Dave Stoldt, general manager of the Monterey Peninsula Water Management District, is a man with a particular set of skills acquired over a long career: He has a degree in civil and environmental engineering, which he put to use as an engineer and planner for PG&E. Then he went to business school at Stanford, and spent more than a dozen years after as an investment banker and investor in early-stage startups.
Those skills make him uniquely suited for his role in this current political moment: guiding the water management district, and its constituents, through an analysis over the next eight months as to whether it’s feasible – and desirable – to initiate a public buyout of California American Water’s local system, a process compelled by the November 2018 ballot initiative Measure J, which voters approved by a 56-44 margin.
In a series of workshops held in various locations over the last week, Stoldt laid out the process for how feasibility could be defined, and how the district, in its study, will determine if a public buyout of Cal Am’s system meets that threshold.
The workshops were intended to both inform the public and have the public inform the district as to their definition of feasibility and desirability. That feedback covered a wide spectrum of opinions: Some said cost savings for ratepayers should happen immediately in the event of a buyout, while others said they’d be happy, for the sake of future generations, if savings arrived after 30 years when all the debt was paid off.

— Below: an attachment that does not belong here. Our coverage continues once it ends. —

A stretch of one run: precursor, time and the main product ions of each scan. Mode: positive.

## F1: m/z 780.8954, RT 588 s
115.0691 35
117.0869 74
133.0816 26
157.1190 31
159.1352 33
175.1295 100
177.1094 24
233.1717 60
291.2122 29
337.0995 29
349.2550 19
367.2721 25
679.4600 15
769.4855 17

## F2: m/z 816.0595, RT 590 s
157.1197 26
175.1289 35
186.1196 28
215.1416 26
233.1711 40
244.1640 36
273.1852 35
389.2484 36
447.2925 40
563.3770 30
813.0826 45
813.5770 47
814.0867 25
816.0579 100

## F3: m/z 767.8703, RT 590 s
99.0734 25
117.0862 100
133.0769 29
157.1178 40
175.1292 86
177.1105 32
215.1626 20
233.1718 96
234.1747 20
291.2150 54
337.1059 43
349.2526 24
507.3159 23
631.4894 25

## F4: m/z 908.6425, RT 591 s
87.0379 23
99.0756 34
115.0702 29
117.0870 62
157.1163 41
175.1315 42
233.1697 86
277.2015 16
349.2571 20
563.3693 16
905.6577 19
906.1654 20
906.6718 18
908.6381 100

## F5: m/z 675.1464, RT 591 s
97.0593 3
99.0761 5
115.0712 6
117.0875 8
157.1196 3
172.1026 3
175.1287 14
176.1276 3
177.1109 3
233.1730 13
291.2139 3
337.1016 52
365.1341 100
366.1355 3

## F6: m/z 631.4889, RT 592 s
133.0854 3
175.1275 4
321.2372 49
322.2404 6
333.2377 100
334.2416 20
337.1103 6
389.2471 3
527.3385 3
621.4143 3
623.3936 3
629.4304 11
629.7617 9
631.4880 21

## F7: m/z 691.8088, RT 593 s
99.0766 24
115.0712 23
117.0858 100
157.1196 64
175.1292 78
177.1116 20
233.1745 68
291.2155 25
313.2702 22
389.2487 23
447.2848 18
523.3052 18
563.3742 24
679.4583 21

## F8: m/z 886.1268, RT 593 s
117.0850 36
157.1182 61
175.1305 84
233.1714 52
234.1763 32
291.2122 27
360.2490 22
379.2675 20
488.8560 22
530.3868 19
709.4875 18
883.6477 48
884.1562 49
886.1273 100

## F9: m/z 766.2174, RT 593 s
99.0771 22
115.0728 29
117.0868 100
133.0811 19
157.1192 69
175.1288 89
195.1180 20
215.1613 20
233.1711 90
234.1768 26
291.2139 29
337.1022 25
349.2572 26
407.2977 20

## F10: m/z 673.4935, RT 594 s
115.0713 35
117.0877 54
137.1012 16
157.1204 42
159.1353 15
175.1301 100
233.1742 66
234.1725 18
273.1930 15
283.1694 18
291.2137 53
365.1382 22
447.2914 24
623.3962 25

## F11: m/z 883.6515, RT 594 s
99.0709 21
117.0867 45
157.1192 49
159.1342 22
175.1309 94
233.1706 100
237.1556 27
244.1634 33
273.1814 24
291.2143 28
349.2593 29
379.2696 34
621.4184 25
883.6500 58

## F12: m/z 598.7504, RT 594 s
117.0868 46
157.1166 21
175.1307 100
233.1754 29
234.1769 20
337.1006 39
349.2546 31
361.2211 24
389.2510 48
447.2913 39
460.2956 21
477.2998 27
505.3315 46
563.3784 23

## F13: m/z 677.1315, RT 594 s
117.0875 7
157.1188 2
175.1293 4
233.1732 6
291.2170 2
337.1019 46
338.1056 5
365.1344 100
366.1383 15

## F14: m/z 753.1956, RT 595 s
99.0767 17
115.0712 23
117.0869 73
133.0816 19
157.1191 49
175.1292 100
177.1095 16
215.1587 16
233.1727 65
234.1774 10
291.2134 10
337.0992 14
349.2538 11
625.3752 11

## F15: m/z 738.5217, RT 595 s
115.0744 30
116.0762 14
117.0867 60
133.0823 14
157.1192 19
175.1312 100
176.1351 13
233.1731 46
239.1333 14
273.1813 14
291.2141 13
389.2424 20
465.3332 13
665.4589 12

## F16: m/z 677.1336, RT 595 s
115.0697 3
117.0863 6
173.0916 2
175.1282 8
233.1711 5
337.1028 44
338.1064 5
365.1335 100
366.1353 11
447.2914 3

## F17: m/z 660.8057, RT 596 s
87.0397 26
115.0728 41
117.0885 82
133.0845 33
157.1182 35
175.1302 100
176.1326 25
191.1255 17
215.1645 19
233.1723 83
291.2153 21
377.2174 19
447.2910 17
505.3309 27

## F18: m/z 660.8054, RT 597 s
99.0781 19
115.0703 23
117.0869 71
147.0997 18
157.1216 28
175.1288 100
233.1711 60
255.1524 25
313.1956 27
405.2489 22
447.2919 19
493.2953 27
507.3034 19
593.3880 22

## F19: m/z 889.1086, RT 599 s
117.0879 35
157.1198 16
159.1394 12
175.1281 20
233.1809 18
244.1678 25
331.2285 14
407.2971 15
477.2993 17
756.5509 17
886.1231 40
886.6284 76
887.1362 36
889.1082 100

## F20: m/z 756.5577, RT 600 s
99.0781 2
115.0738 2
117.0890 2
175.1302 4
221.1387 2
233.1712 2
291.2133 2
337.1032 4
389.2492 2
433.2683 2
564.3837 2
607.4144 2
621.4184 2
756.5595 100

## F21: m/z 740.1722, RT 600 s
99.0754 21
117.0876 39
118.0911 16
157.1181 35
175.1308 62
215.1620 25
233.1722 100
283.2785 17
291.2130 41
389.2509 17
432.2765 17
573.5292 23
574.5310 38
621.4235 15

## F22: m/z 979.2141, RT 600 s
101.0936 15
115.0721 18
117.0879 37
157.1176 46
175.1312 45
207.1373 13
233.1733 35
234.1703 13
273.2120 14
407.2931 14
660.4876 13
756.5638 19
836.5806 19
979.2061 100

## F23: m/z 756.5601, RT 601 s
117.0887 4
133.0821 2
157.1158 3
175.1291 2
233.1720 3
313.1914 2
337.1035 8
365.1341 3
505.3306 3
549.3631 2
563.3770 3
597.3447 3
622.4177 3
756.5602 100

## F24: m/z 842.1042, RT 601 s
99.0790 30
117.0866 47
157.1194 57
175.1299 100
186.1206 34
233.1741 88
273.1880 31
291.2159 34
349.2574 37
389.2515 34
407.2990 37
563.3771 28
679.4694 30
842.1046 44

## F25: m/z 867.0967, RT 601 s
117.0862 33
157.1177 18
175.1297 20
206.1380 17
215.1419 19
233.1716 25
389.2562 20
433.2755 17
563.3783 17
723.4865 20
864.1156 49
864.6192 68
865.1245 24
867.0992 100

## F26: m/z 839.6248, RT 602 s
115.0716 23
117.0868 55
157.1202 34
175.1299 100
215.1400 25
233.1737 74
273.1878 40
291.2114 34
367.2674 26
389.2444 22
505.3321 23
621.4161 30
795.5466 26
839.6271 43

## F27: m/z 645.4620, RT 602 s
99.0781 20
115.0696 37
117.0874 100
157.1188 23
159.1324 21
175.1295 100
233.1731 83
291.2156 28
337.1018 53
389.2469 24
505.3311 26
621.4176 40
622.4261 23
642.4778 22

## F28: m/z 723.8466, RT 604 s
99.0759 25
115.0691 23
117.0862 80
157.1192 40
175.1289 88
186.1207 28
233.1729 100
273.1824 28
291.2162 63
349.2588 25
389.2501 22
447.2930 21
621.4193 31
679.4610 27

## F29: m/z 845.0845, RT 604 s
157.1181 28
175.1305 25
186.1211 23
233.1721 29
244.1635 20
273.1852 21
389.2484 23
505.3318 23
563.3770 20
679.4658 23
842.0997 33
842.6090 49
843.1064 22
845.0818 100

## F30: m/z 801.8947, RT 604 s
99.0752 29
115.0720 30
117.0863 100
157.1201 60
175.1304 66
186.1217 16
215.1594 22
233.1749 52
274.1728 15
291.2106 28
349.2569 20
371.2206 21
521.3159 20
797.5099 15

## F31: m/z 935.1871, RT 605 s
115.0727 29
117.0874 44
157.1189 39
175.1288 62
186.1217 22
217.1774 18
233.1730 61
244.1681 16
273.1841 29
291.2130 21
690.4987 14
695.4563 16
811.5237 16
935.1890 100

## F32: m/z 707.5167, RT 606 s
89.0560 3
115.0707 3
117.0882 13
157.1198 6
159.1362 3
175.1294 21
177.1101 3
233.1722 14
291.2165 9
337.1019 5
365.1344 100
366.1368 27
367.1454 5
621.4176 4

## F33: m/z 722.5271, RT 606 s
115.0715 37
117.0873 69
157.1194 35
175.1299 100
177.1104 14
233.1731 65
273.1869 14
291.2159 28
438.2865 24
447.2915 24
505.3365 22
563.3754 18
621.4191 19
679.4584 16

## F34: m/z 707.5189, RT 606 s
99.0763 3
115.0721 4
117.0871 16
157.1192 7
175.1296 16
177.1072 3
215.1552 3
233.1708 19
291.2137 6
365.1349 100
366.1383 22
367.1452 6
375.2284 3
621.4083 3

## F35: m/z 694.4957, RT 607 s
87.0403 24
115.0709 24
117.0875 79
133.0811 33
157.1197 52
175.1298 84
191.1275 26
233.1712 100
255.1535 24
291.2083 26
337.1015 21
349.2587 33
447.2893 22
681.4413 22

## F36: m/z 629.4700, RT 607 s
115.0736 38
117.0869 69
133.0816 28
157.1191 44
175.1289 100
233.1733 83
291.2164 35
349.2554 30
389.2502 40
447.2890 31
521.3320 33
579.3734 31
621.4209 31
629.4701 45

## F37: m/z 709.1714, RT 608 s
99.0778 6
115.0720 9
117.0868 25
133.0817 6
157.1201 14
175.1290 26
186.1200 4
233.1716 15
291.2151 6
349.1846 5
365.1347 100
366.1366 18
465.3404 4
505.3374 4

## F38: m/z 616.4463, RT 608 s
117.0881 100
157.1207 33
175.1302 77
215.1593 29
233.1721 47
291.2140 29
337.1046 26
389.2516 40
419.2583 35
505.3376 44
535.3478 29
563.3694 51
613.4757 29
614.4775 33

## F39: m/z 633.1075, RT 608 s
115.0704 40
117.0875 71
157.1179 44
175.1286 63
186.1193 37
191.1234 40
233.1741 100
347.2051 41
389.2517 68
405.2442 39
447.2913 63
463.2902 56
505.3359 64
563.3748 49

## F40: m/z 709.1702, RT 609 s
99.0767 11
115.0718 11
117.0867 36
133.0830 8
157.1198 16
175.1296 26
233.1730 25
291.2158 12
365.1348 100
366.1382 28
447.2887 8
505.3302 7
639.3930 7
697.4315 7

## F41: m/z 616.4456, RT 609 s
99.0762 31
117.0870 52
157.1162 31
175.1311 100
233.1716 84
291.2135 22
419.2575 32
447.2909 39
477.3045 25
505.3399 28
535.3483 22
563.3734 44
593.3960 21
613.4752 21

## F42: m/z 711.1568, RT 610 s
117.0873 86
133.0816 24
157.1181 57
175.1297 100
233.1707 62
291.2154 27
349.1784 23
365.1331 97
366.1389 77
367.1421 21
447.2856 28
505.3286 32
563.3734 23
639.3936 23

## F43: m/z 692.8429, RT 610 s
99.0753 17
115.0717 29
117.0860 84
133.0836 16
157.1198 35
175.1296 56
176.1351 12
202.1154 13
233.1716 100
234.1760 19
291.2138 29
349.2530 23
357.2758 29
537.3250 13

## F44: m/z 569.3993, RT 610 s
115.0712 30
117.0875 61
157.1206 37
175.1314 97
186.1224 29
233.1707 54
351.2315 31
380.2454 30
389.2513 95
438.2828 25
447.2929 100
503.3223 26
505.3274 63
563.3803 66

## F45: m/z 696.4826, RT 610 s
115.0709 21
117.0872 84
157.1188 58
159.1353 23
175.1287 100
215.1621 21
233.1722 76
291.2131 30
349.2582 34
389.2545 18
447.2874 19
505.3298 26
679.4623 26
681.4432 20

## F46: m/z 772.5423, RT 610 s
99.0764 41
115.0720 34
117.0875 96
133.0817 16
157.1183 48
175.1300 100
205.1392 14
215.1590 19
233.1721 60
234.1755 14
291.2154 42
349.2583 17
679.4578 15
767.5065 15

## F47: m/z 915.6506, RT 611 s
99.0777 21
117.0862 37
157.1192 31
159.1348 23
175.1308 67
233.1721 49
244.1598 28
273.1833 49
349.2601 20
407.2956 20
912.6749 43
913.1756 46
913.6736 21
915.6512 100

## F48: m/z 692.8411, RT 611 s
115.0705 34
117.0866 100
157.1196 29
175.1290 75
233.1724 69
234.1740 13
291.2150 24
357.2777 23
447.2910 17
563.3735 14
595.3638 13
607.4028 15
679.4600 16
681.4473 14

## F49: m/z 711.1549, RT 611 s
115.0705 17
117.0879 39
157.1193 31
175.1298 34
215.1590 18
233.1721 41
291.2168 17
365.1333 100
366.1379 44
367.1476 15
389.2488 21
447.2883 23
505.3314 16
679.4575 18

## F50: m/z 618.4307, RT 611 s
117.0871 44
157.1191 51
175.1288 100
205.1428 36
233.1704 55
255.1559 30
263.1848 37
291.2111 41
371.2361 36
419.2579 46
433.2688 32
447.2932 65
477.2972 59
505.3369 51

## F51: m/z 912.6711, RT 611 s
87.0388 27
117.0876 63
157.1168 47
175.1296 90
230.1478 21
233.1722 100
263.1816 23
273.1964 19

The district expects to hire consultants in February to begin work on the study, which, per Measure J, is meant to be completed by Aug. 27, but Stoldt says there are no penalties for missing the deadline.
At the Jan. 10 session at Pacific Grove City Hall, Stoldt began his presentation by saying that feasibility is the “key word,” and one not defined by the language of Measure J.
“That’s what we’re working on here on the front end so that we can establish standards to tell our consultants,” Stoldt said.
He added the analysis will contemplate that eminent domain litigation would ensue in a public buyout effort, as Cal Am has repeatedly said their local system is not for sale. It will also look at which of Cal Am’s assets outside the water district’s boundaries – such as satellite wastewater treatment systems owned by Cal Am, the proposed desalination plant in Marina – that MPWMD should seek to acquire.
“It just opens up the layers of complexity,” Stoldt said.
There are three valuation models, Stoldt said, through which feasibility will be looked at: Cal Am’s income, the value of its assets, and the “market approach” – what other water systems have sold for in eminent domain proceedings.
The biggest challenge in the study will likely be data: Unless – or until – litigation begins and there are hearings and discovery, Cal Am is not required to share information.
For that reason – near-certain litigation if the attempted buyout moves forward – some aspects of the study will be discussed in closed session, rather than open public sessions in the coming months, but MPWMD board chair Molly Evans says she is “committed to transparency” as much as possible.